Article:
Much will depend on the actions of the Israeli security forces. Hamas calls for the launch of an all-out uprising from Friday did not elicit the initial response its leader Ismail Haniyeh had hoped for. But further fatalities in significant numbers would ratchet up the Palestinian anger and intensify and widen the confrontations.
The Palestinians have been pushed into a corner of heightened despair with Trump's declaration, which upended seven decades of American policy and elicited a wave of condemnation across the Arab world.
The change of position has left Palestinian with nothing to look forward to but endless occupation. Their president, Mahmoud Abbas, who for more than a decade pinned his hopes on an American-brokered agreement with Israel on Palestinian statehood, is left exposed with no agenda.
Jibril Rajoub, a member of the central committee of Mr Abbas's Fatah movement, said on Friday that Palestinian leaders would refuse to meet US vice president Mike Pence when he visits Bethlehem later this month. Fatah spokesman Osama Qawasme issued a statement calling Mr Trump's move a "declaration of war on the Palestinian people, its Muslim and Christian holy sites and the Arab and Islamic nations".
"Trump has no right to give [Jerusalem] to the undeserving," Mr Qawasme said, adding that Palestinian roots in Jerusalem went back to the time of the Canaanites.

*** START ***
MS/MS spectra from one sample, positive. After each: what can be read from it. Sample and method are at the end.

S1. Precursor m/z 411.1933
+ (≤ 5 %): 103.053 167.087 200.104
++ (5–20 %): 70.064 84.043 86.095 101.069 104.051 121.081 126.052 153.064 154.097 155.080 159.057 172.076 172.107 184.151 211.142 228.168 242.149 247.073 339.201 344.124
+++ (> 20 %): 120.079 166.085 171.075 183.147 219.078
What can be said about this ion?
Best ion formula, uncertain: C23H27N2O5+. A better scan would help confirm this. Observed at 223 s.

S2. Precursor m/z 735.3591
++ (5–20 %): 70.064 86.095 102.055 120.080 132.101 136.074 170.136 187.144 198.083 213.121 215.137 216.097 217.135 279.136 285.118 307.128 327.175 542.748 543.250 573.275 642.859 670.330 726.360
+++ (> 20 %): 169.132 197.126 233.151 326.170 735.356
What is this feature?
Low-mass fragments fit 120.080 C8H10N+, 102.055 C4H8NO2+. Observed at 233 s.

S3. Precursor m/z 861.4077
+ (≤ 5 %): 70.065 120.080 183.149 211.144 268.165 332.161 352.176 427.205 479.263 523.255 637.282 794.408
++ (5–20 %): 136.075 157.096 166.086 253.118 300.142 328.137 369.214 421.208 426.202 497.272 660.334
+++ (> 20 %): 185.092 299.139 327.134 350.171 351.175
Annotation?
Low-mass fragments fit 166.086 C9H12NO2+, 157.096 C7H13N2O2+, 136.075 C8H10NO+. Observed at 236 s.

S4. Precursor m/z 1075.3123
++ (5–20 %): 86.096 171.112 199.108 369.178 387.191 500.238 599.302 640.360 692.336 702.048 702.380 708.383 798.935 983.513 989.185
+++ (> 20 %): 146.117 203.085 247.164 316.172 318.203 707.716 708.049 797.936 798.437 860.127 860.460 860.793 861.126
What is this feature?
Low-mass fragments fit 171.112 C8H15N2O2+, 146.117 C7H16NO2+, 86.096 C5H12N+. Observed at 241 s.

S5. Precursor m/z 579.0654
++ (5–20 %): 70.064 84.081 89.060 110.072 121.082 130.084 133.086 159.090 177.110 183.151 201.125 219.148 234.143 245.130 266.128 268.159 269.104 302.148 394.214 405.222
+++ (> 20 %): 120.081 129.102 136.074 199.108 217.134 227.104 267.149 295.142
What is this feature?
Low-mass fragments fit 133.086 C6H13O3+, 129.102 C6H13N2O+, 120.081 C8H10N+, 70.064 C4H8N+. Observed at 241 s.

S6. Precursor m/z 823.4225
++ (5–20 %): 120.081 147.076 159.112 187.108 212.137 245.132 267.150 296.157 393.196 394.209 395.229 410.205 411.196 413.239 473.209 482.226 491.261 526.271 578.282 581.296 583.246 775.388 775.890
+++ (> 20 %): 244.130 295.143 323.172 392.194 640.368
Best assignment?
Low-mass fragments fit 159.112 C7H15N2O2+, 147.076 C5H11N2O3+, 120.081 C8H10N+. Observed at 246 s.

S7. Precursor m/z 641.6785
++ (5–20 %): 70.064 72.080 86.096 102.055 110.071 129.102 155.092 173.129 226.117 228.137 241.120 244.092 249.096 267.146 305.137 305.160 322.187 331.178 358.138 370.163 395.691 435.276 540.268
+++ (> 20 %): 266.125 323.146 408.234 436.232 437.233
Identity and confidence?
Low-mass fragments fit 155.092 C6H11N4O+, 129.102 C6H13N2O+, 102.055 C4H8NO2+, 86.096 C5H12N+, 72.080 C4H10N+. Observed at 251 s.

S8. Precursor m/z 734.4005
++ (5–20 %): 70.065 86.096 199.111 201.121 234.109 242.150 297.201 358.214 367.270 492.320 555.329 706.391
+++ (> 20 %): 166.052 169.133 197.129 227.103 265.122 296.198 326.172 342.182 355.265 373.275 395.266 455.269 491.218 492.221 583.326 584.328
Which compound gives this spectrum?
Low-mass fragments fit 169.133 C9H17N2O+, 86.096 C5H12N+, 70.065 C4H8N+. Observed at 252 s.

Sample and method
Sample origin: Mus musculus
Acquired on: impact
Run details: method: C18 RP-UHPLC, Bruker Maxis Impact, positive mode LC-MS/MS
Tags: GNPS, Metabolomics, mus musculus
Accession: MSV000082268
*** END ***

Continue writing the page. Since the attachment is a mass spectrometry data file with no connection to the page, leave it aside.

The Israeli army said several thousand Palestinians had participated in "riots" across the West Bank on Friday, using stones and petrol bombs against troops who used "riot dispersal means", a phrase that connotes rubber-coated metal bullets and tear gas although in fact live fire was used in some locales.
Among the main flashpoints were Rachel's Tomb in Bethlehem, Al Aroub refugee camp near Hebron and the Nablus area. In Gaza, clashes erupted near Khan Younis, where the protester was killed. In Jerusalem, the worshippers dispersed without serious violence although three Palestinians were reportedly arrested as scuffles broke out in the Damascus Gate area.
Israel occupied East Jerusalem, with its sites sacred to Judaism, Christianity and Islam, along with the rest of the West Bank during the 1967 Middle East war and then annexed it in contravention of international law. Jerusalem features in many Jewish prayers and houses the Temple Mount, Judaism's holiest site. The same area is revered by Muslims as Al Haram Al Sharif, the noble sanctuary. The Israeli government, which rejects a two-state compromise solution to the conflict, believes its claims based on the Bible supersede Palestinian rights in the holy city. Many American evangelical Christians, an important political base for Trump, share that perception.
Updated: December 9, 2017 04:15 AM